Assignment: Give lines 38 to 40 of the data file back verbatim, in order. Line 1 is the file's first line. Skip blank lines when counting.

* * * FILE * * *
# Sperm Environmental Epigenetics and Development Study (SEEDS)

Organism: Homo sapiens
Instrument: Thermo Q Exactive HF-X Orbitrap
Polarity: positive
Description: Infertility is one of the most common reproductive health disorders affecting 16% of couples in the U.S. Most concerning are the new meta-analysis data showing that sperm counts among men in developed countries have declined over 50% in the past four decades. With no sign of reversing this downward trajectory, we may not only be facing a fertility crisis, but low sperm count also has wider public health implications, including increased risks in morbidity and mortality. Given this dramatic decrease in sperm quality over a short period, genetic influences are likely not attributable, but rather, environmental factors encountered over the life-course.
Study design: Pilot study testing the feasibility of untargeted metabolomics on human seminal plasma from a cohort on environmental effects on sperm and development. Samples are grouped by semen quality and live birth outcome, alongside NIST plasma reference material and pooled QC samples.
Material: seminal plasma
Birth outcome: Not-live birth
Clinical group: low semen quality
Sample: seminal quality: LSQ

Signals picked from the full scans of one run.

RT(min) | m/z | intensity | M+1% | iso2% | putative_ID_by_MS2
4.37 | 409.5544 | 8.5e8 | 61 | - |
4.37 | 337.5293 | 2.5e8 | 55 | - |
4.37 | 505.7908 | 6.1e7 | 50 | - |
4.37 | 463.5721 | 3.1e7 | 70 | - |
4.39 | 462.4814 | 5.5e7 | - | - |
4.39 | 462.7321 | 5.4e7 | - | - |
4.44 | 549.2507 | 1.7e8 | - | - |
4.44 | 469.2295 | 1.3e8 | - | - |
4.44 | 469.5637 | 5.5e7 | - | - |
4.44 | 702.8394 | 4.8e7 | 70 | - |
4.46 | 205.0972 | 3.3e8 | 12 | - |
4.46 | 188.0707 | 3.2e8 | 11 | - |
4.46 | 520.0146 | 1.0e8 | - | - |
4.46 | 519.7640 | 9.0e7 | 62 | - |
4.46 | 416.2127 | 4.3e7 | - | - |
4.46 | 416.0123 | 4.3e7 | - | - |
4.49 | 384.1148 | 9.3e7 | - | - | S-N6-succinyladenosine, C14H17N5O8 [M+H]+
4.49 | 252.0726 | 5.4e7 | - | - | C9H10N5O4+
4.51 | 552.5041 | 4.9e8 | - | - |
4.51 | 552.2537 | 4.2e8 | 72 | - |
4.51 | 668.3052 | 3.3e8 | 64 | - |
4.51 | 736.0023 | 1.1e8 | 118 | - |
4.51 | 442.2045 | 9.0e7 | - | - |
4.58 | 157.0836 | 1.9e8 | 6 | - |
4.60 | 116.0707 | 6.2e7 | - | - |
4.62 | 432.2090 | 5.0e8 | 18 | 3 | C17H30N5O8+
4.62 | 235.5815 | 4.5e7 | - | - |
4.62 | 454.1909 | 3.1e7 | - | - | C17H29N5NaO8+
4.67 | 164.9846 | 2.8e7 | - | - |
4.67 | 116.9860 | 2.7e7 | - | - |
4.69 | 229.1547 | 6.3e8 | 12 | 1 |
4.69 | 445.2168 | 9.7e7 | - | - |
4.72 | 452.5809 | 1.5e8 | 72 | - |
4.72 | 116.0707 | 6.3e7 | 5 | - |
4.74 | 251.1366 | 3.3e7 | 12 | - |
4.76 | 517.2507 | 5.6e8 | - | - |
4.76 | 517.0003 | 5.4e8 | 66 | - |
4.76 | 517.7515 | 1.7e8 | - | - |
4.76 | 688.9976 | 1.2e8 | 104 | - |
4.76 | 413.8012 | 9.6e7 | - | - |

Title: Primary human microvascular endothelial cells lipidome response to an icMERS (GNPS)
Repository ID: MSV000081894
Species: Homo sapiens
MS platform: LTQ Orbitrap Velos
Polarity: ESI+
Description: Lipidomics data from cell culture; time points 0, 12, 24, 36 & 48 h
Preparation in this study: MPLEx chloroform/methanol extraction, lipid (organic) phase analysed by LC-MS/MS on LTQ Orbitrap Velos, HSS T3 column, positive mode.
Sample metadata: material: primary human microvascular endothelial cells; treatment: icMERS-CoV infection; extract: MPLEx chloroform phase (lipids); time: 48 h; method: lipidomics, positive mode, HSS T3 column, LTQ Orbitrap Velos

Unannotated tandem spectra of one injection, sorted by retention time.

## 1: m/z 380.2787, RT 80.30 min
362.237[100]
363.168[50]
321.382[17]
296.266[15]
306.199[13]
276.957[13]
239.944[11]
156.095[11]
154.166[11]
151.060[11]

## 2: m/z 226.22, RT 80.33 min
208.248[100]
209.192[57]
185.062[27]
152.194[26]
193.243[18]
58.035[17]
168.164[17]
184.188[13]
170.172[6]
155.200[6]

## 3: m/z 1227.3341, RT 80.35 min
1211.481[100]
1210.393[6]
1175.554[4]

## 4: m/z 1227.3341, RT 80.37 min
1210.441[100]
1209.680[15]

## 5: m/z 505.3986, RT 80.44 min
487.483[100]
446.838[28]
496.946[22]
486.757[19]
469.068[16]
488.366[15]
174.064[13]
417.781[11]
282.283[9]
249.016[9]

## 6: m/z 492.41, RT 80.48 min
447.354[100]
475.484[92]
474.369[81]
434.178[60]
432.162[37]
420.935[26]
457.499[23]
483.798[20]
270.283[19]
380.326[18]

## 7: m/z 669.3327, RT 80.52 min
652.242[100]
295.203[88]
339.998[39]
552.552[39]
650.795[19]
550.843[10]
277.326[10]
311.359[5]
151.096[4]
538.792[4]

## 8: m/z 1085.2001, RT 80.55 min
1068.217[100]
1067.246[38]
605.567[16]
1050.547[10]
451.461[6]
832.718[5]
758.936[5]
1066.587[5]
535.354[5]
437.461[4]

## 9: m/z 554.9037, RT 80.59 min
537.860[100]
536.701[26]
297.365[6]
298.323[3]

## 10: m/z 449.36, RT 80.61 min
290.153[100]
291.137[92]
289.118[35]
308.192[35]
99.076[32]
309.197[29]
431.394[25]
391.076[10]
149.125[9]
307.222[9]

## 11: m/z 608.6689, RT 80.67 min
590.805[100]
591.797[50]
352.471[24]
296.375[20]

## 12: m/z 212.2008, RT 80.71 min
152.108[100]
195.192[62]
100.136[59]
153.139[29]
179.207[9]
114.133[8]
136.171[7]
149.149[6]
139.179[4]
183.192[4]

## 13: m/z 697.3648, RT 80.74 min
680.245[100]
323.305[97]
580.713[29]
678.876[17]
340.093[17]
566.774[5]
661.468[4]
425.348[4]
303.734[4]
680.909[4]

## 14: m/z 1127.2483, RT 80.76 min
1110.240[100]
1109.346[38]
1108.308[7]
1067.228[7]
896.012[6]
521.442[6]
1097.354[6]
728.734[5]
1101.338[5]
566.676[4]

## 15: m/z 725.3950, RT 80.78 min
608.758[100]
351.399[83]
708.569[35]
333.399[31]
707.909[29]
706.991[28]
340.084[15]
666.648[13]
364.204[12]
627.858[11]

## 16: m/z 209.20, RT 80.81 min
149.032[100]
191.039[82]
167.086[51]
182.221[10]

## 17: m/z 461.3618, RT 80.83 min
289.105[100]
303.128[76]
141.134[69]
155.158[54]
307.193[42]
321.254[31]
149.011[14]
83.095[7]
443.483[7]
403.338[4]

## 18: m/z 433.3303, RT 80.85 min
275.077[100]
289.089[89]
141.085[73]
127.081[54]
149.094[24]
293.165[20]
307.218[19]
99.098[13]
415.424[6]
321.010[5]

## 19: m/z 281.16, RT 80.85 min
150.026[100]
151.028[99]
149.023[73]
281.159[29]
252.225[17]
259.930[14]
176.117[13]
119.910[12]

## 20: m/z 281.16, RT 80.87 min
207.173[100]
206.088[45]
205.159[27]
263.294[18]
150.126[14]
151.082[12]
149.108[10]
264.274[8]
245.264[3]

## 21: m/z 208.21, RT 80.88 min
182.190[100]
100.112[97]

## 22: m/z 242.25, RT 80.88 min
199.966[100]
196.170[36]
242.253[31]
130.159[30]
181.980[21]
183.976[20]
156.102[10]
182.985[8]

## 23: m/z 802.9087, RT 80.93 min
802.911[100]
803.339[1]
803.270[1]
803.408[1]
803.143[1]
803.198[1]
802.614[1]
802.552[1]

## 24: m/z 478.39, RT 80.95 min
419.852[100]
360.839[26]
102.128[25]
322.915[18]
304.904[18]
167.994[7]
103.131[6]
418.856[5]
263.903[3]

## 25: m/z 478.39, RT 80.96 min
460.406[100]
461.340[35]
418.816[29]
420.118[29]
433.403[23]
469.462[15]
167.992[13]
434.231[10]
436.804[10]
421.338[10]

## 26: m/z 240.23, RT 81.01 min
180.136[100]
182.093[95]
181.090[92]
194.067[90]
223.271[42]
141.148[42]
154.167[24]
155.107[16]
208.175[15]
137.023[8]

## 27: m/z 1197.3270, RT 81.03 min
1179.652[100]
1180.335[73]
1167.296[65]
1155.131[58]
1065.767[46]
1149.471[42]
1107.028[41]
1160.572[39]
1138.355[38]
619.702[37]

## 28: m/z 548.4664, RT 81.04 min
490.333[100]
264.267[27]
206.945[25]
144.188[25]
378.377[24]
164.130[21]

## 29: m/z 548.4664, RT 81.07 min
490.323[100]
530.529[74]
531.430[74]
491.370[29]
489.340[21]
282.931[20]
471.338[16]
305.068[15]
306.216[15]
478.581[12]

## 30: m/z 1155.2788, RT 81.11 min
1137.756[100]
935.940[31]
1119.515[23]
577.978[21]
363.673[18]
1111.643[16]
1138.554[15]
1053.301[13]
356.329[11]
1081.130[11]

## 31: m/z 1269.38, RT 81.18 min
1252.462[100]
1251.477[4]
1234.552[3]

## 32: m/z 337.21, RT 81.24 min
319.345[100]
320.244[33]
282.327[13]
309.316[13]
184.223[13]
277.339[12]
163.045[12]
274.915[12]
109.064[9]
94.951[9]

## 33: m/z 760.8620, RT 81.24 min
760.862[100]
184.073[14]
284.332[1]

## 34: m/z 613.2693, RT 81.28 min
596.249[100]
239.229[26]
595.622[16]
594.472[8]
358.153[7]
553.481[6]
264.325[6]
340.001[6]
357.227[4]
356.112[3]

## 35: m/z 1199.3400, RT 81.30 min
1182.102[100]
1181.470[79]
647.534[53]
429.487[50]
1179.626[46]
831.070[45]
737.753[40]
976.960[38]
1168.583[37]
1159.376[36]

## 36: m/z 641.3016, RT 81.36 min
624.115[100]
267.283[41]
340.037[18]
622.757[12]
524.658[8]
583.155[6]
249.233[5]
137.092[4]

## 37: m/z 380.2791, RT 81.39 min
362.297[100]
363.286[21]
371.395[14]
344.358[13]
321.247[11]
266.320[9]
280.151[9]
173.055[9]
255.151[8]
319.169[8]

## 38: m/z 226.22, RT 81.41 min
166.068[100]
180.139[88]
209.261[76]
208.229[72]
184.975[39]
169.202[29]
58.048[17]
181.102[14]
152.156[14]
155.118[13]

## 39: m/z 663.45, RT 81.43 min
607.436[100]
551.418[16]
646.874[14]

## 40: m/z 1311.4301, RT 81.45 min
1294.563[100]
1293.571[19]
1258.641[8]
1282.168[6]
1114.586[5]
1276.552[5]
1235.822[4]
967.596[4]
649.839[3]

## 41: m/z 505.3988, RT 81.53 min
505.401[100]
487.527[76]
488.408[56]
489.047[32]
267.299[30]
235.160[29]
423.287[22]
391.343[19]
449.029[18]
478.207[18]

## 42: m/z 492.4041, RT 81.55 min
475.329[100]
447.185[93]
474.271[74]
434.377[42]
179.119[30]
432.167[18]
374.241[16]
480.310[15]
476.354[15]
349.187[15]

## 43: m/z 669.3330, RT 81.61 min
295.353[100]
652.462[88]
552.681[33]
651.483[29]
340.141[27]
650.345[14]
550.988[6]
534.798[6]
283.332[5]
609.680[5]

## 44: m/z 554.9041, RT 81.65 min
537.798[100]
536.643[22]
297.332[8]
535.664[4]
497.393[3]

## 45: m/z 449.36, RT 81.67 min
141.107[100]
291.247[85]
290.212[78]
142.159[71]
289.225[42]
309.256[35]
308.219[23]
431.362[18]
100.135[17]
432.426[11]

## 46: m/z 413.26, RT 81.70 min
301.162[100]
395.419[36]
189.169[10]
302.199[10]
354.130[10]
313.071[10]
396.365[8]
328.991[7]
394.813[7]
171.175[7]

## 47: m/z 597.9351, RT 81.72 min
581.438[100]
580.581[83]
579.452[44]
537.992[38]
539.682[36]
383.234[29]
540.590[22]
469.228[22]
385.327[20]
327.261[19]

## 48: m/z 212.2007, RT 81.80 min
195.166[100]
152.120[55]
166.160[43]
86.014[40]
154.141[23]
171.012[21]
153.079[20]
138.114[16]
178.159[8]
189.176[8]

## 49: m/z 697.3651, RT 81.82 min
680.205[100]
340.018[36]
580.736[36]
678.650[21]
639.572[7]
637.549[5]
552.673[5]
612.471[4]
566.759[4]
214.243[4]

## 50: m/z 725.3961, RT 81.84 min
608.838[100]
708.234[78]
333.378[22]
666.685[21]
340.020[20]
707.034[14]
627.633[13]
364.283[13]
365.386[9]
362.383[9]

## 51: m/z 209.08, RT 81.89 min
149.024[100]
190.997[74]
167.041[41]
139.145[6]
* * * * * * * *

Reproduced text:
4.62 | 432.2090 | 5.0e8 | 18 | 3 | C17H30N5O8+
4.62 | 235.5815 | 4.5e7 | - | - |
4.62 | 454.1909 | 3.1e7 | - | - | C17H29N5NaO8+